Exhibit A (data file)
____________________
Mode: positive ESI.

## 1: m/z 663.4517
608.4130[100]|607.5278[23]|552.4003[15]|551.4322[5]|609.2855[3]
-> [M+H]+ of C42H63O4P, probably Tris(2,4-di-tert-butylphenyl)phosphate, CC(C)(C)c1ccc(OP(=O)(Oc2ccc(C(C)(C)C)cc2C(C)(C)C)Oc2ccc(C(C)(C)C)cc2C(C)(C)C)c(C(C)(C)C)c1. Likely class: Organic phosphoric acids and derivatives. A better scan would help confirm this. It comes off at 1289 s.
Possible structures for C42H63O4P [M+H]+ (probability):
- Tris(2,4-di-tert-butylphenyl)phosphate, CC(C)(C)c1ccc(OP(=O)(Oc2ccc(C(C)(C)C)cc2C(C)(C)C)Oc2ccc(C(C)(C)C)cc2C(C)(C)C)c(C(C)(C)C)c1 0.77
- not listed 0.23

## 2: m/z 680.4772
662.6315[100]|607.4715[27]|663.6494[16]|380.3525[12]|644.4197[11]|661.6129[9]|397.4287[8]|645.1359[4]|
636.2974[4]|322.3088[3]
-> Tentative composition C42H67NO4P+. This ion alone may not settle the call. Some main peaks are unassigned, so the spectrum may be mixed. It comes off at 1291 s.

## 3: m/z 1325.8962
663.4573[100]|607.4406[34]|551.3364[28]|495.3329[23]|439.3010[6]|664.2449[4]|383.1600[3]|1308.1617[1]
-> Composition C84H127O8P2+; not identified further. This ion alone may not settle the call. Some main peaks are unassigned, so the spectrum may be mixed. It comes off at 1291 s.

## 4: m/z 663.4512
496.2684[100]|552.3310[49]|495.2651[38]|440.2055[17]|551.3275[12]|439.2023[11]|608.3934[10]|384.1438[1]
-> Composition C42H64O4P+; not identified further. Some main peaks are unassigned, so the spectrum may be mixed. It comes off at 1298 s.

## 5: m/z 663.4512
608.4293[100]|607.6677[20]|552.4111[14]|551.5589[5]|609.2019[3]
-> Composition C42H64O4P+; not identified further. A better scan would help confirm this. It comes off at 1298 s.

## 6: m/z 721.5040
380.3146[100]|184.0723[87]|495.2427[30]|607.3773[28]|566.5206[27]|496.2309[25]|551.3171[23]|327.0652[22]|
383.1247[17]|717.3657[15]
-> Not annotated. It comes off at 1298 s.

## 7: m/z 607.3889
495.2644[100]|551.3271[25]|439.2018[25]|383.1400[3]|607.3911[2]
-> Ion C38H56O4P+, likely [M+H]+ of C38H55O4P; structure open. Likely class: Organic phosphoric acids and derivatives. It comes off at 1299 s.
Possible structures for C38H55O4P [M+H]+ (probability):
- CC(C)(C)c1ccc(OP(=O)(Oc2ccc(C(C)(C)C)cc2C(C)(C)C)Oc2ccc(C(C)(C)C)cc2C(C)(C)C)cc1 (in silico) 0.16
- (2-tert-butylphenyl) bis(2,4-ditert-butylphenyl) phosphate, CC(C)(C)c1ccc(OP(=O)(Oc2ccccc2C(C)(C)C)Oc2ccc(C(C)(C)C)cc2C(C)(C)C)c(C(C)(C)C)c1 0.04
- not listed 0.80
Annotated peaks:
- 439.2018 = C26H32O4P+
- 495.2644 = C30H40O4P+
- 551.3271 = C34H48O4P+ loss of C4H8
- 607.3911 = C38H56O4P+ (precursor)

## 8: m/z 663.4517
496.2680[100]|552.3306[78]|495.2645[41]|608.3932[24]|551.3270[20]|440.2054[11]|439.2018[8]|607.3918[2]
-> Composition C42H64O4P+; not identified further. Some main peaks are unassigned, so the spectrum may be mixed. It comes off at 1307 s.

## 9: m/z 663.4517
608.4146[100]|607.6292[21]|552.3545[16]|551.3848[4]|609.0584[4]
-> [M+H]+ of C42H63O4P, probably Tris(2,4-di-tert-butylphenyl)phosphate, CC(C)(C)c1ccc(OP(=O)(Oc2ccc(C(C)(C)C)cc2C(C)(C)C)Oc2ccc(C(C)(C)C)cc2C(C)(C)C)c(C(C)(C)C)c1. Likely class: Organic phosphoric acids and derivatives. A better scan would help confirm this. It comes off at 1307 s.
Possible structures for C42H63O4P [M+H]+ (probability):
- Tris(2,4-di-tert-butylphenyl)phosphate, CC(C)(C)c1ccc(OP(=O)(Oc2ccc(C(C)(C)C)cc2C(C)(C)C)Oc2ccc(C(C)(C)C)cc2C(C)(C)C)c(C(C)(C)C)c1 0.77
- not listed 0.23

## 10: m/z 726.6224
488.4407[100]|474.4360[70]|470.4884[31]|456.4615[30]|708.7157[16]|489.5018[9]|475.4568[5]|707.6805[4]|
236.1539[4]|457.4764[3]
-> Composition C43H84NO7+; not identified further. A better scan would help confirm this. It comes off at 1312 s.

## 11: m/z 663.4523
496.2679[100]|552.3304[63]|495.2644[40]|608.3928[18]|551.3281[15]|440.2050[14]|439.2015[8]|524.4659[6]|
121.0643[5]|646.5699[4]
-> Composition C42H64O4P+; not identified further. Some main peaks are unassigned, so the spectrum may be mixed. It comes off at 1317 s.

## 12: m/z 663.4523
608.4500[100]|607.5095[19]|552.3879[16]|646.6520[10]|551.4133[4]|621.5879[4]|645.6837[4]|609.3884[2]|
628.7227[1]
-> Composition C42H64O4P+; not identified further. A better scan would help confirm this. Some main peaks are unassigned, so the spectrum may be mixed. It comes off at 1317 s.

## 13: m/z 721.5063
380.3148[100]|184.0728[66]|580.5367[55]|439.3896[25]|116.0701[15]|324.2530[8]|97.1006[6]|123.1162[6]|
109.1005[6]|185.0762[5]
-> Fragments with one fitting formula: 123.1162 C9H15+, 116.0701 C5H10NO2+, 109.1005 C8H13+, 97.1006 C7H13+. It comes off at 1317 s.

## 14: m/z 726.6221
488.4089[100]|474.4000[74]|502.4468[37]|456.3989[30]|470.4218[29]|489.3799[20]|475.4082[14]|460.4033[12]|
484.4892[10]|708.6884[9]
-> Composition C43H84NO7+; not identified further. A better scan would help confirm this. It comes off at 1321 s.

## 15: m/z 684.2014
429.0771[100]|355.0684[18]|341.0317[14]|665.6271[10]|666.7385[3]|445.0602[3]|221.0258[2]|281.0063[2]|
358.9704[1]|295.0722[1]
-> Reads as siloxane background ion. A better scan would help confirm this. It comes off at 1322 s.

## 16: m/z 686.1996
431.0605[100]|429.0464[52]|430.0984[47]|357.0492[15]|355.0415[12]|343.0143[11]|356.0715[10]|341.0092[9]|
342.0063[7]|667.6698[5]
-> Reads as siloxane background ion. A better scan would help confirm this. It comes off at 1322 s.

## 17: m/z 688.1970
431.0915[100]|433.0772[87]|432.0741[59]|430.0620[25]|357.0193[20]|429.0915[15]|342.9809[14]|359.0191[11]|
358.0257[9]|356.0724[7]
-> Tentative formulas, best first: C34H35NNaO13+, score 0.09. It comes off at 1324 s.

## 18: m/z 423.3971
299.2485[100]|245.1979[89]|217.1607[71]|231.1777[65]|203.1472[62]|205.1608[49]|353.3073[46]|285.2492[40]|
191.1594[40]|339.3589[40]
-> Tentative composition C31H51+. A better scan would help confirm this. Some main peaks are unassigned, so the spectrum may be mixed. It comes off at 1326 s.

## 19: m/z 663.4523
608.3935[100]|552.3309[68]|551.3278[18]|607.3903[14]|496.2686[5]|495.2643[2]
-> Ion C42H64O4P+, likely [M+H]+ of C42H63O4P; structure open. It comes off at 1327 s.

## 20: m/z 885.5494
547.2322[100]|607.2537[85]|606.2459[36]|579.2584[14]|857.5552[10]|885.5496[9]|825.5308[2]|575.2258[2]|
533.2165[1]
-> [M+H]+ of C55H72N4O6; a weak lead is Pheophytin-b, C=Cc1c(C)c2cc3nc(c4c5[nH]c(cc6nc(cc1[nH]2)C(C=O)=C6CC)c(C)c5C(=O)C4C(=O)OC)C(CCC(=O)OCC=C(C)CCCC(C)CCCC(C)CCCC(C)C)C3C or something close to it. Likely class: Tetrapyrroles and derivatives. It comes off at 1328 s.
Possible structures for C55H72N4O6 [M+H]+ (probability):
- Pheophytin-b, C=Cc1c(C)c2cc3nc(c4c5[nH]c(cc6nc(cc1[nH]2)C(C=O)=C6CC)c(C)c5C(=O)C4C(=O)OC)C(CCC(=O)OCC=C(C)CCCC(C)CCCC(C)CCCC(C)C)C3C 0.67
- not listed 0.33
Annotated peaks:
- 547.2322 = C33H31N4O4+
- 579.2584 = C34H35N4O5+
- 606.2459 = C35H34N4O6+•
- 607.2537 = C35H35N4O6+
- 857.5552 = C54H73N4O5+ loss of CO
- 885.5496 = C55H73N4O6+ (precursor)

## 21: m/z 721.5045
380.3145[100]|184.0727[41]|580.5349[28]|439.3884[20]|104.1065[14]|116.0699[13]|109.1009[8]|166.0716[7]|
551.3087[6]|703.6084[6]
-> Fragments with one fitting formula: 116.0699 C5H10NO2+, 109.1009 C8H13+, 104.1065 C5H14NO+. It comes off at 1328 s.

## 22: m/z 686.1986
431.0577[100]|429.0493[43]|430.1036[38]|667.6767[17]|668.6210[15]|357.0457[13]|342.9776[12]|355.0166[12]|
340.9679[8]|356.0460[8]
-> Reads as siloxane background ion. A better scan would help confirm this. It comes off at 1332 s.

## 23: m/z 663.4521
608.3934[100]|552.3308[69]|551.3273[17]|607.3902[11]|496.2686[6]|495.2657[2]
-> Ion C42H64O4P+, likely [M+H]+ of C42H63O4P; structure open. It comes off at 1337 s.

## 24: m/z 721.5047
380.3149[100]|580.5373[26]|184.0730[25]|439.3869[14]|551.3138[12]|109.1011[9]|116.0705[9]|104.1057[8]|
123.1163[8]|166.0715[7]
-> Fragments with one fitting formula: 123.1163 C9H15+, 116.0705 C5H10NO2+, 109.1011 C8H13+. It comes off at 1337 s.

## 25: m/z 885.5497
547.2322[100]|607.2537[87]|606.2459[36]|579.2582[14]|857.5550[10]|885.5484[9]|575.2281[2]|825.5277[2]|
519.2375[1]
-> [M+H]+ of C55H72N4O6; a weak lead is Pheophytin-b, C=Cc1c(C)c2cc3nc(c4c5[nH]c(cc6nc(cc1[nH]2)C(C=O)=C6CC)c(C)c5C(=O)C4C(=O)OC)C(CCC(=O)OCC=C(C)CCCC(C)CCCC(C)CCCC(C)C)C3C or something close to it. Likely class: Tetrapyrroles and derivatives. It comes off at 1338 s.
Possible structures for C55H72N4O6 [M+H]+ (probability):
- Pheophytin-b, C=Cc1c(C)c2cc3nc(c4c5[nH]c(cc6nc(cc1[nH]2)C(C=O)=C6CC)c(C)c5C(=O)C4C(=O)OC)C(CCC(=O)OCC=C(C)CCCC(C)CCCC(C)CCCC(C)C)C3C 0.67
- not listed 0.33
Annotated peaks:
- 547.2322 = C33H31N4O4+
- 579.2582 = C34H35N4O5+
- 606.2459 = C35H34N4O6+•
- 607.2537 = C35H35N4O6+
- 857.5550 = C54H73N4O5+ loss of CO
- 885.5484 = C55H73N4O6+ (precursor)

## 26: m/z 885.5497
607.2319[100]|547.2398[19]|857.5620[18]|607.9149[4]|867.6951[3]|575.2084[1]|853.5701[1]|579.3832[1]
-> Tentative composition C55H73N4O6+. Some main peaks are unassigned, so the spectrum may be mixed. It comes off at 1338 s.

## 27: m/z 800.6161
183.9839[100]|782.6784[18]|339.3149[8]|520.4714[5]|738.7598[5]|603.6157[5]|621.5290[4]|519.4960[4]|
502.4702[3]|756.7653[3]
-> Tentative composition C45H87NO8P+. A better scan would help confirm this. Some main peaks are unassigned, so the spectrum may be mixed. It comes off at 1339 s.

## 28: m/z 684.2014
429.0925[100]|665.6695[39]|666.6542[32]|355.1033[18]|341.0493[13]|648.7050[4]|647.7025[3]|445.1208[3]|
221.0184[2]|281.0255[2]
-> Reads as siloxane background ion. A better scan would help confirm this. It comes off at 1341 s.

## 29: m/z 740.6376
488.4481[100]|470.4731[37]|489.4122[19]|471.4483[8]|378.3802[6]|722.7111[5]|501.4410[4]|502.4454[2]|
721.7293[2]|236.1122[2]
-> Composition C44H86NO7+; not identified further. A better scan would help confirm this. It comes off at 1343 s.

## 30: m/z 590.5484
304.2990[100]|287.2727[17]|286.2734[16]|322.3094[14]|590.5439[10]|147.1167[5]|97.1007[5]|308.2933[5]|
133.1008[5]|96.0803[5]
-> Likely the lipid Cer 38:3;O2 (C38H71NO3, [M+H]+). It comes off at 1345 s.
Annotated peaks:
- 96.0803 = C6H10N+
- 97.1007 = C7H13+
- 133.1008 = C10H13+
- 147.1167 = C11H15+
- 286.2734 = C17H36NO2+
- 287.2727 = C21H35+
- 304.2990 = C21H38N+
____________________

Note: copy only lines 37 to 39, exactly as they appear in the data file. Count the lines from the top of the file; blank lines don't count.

## 8: m/z 663.4517
496.2680[100]|552.3306[78]|495.2645[41]|608.3932[24]|551.3270[20]|440.2054[11]|439.2018[8]|607.3918[2]
-> Composition C42H64O4P+; not identified further. Some main peaks are unassigned, so the spectrum may be mixed. It comes off at 1307 s.